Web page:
A Bell Boeing V-22 Osprey tiltrotor was flown from Patuxent River, Md., to China Lake, Calif., inside a Boeing-built U.S. Air Force C-17 Globemaster III cargo plane for ballistic survivability testing at the Naval Air Warfare Center Weapons Division recently.
The U.S. Navy plans to perform penetration tests on the fuselage using live ordnance. Engineers want to determine the vulnerability of the aircraft in simulated combat conditions.
"This is another example of the Navy's commitment to support live fire testing," said Al Wearner, head of the China Lake Systems Vulnerability Branch. "The objective is to improve aircrews' chances of surviving combat, and to insure our aircraft are built to be as survivable in combat as possible."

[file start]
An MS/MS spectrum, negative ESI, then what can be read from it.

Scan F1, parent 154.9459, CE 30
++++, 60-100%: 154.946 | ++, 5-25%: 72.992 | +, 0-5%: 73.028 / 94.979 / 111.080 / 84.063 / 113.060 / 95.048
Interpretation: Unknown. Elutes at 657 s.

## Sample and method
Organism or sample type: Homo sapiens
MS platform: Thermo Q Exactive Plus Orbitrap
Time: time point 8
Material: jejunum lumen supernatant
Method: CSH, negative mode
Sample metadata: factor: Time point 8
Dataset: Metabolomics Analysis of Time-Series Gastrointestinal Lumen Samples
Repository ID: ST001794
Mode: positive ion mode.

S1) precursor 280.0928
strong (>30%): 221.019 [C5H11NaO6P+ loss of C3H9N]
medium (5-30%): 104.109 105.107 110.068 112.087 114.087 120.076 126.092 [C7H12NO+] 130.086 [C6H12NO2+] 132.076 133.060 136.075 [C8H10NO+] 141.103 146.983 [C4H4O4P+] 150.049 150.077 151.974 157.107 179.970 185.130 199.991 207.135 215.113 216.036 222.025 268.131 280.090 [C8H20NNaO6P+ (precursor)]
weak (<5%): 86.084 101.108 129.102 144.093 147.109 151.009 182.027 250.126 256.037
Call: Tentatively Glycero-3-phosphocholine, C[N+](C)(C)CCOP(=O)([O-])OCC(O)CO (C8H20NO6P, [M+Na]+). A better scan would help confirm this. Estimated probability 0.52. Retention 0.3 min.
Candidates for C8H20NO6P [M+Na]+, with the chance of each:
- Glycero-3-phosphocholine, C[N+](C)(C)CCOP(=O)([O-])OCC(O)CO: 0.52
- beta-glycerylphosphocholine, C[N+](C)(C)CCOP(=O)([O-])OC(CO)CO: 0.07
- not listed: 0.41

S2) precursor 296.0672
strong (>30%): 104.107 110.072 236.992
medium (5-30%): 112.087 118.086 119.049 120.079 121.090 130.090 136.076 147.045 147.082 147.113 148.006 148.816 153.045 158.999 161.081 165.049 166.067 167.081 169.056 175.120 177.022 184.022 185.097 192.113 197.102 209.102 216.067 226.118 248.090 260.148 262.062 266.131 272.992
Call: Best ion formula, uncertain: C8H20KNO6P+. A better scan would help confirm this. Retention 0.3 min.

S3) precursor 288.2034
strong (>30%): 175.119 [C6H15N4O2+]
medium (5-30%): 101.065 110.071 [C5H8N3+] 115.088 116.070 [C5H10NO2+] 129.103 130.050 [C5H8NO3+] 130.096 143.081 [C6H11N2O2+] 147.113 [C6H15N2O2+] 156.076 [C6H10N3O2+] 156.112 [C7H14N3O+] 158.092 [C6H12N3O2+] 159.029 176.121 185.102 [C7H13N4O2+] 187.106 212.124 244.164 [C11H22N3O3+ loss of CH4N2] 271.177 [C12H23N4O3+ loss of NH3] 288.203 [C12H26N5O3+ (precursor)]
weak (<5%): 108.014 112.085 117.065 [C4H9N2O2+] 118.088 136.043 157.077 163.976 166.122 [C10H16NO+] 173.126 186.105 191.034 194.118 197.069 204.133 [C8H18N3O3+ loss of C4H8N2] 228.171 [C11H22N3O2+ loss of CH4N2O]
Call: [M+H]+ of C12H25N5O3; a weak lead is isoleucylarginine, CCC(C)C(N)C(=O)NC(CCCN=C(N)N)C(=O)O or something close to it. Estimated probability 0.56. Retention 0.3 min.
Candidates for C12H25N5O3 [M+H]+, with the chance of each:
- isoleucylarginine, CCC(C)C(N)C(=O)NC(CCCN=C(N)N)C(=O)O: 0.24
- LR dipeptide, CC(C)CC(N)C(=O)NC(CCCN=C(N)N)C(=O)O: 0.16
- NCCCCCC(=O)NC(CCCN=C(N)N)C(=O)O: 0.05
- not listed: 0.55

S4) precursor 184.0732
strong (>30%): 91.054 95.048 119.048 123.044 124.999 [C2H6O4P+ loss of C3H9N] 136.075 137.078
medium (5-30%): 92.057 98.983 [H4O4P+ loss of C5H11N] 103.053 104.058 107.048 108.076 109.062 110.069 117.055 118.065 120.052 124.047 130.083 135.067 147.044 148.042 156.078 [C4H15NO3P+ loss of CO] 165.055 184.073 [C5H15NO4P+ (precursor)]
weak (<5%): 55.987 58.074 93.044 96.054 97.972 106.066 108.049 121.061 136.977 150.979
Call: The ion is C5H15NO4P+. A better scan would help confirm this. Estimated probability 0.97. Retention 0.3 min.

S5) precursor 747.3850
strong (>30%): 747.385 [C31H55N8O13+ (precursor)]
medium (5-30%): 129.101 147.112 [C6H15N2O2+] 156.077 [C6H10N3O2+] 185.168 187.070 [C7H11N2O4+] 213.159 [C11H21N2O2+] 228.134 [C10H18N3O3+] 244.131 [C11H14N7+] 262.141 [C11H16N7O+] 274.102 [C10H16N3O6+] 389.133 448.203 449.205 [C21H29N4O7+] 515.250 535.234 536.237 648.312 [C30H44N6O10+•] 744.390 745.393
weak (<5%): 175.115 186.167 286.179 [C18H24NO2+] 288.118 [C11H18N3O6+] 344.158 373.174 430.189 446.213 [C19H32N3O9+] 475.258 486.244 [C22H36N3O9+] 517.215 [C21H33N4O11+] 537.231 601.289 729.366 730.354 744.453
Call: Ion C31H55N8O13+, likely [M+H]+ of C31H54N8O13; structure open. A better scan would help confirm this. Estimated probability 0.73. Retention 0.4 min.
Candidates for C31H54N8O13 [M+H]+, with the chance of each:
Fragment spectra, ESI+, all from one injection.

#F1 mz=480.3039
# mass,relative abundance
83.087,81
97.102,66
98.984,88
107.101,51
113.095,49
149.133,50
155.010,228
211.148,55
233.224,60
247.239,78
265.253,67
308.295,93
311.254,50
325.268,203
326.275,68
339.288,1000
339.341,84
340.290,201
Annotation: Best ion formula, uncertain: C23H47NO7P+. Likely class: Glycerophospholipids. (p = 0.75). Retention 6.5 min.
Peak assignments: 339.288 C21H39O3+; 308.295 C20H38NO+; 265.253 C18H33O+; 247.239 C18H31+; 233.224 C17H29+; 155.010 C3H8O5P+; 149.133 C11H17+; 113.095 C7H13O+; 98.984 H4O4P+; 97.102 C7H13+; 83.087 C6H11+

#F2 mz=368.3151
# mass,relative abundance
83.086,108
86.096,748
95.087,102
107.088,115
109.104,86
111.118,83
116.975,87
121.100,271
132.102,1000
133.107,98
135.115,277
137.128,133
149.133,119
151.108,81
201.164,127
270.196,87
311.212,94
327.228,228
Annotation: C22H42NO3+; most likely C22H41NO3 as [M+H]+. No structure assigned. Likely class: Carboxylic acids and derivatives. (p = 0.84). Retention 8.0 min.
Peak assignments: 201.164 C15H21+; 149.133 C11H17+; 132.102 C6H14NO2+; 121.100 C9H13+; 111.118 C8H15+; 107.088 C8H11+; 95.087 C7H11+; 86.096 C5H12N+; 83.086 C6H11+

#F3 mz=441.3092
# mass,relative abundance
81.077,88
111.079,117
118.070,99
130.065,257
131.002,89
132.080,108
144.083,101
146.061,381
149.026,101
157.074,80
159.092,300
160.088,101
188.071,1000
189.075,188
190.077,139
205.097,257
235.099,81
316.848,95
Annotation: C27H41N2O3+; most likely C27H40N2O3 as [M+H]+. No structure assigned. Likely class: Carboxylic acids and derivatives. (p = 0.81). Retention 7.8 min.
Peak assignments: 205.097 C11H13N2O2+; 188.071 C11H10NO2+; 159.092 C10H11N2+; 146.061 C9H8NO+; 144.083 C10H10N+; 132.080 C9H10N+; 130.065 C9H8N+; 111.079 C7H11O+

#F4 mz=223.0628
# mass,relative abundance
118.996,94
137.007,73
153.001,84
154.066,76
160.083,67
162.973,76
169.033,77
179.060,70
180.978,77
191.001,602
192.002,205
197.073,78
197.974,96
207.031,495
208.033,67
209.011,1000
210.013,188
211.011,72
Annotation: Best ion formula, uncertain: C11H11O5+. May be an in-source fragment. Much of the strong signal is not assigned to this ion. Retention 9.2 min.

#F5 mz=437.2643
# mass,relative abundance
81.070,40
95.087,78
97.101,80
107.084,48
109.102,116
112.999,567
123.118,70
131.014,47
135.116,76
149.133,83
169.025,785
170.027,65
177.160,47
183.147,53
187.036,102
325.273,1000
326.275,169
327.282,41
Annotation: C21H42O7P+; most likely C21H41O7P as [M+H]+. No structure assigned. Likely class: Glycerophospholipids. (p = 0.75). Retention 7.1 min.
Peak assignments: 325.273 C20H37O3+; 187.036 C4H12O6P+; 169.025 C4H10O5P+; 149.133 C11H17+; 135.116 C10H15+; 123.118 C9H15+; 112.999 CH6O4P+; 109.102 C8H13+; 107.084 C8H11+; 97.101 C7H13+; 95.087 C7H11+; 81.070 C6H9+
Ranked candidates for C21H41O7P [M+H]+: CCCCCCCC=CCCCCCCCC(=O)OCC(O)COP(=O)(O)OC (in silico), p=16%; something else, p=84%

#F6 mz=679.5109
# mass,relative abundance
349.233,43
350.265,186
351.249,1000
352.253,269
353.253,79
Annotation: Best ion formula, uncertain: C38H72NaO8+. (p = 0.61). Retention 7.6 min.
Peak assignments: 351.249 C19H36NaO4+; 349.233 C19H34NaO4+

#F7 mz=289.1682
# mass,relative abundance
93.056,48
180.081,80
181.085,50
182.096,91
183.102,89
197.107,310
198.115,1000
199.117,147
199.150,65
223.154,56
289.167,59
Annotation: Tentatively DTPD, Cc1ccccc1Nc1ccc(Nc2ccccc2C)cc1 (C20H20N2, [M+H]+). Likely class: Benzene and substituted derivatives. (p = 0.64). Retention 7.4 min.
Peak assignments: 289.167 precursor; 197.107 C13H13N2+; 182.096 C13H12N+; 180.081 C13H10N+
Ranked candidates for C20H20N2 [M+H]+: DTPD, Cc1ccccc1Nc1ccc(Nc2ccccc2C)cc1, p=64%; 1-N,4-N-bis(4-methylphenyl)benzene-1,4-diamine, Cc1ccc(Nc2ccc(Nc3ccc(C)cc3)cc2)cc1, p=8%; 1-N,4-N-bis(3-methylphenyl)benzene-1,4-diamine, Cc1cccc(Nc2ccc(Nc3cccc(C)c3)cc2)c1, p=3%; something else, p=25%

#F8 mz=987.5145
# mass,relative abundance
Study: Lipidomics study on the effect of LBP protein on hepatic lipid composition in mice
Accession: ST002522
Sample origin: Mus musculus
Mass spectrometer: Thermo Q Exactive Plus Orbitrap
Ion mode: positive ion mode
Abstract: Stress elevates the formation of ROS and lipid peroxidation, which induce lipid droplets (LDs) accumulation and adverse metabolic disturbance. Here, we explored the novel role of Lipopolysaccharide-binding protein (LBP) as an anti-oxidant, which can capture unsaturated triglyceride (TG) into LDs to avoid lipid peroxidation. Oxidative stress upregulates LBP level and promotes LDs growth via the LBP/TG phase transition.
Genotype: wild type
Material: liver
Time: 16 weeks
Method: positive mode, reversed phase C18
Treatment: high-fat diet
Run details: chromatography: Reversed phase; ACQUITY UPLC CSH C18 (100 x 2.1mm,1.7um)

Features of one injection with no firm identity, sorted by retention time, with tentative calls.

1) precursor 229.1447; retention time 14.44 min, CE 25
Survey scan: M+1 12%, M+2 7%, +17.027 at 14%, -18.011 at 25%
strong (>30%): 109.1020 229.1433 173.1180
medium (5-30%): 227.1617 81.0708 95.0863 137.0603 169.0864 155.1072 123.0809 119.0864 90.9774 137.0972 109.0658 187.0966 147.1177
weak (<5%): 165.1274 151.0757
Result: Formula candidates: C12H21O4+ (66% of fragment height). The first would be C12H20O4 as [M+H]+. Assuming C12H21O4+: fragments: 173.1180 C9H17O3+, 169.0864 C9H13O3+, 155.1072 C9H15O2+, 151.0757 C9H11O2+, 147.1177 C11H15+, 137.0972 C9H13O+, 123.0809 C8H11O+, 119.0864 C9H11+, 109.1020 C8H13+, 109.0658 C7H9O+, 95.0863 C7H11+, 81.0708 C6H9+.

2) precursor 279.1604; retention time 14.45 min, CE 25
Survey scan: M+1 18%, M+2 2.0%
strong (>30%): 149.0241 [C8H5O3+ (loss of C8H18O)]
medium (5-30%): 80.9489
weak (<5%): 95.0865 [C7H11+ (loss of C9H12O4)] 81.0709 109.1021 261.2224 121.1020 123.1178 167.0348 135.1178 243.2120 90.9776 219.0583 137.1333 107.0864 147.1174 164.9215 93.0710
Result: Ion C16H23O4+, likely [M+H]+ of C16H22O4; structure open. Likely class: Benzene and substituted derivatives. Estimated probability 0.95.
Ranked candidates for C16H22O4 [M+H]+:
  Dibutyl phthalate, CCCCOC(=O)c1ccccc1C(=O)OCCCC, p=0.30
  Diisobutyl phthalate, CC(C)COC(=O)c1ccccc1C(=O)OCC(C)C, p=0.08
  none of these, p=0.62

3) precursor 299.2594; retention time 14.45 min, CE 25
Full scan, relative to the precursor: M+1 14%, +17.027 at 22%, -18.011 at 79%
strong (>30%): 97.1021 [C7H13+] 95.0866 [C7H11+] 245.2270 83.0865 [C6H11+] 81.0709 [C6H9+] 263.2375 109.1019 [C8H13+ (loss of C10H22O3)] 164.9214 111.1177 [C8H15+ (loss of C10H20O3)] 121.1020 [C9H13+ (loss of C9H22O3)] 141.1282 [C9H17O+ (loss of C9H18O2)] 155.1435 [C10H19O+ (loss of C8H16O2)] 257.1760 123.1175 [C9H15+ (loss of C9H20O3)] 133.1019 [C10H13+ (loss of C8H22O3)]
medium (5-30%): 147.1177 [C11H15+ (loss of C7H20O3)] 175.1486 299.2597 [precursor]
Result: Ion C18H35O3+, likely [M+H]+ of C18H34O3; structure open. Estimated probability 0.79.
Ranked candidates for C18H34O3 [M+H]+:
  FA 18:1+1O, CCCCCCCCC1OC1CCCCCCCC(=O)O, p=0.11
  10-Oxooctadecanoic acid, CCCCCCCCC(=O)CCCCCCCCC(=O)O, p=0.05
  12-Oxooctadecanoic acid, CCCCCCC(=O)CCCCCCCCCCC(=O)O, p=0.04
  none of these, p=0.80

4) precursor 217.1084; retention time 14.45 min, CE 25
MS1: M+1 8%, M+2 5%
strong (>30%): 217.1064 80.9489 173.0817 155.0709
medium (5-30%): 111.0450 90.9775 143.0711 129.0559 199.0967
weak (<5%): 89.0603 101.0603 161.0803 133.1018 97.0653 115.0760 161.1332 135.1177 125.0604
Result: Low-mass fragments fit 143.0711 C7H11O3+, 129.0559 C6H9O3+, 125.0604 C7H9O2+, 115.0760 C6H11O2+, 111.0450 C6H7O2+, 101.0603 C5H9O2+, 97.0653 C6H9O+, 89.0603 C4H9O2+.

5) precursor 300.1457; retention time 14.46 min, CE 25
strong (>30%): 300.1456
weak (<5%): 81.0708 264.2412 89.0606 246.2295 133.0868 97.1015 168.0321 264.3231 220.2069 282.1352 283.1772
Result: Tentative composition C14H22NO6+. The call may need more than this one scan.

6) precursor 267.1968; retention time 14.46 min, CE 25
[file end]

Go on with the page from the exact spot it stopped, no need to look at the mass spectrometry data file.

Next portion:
Joe Manchor, lead V-22 live fire test engineer added, "The purpose of live fire testing is to determine the vulnerability of the existing design and help refine that design to improve its survivability in a combat environment. Although we'll be putting a lot of holes in this airplane, the end result will save a lot of lives and aircraft in the future."
The V-22 will undergo live fire testing at China Lake's Weapons Survivability Laboratory.
The V-22 Osprey has a crew of three and is designed to carry up to 24 combat-equipped Marines. Boeing is teamed with Bell Helicopter Textron to manufacture 360 MV-22 aircraft for the U.S. Marine Corps and 50 CV-22s for the U.S. Air Force. Deliveries of the first low-rate initial production airplane begin in May, with full-rate production beginning in 2001 through 2012.
Boeing Information Services supports the U.S. Navy at China Lake with more than 260 employees.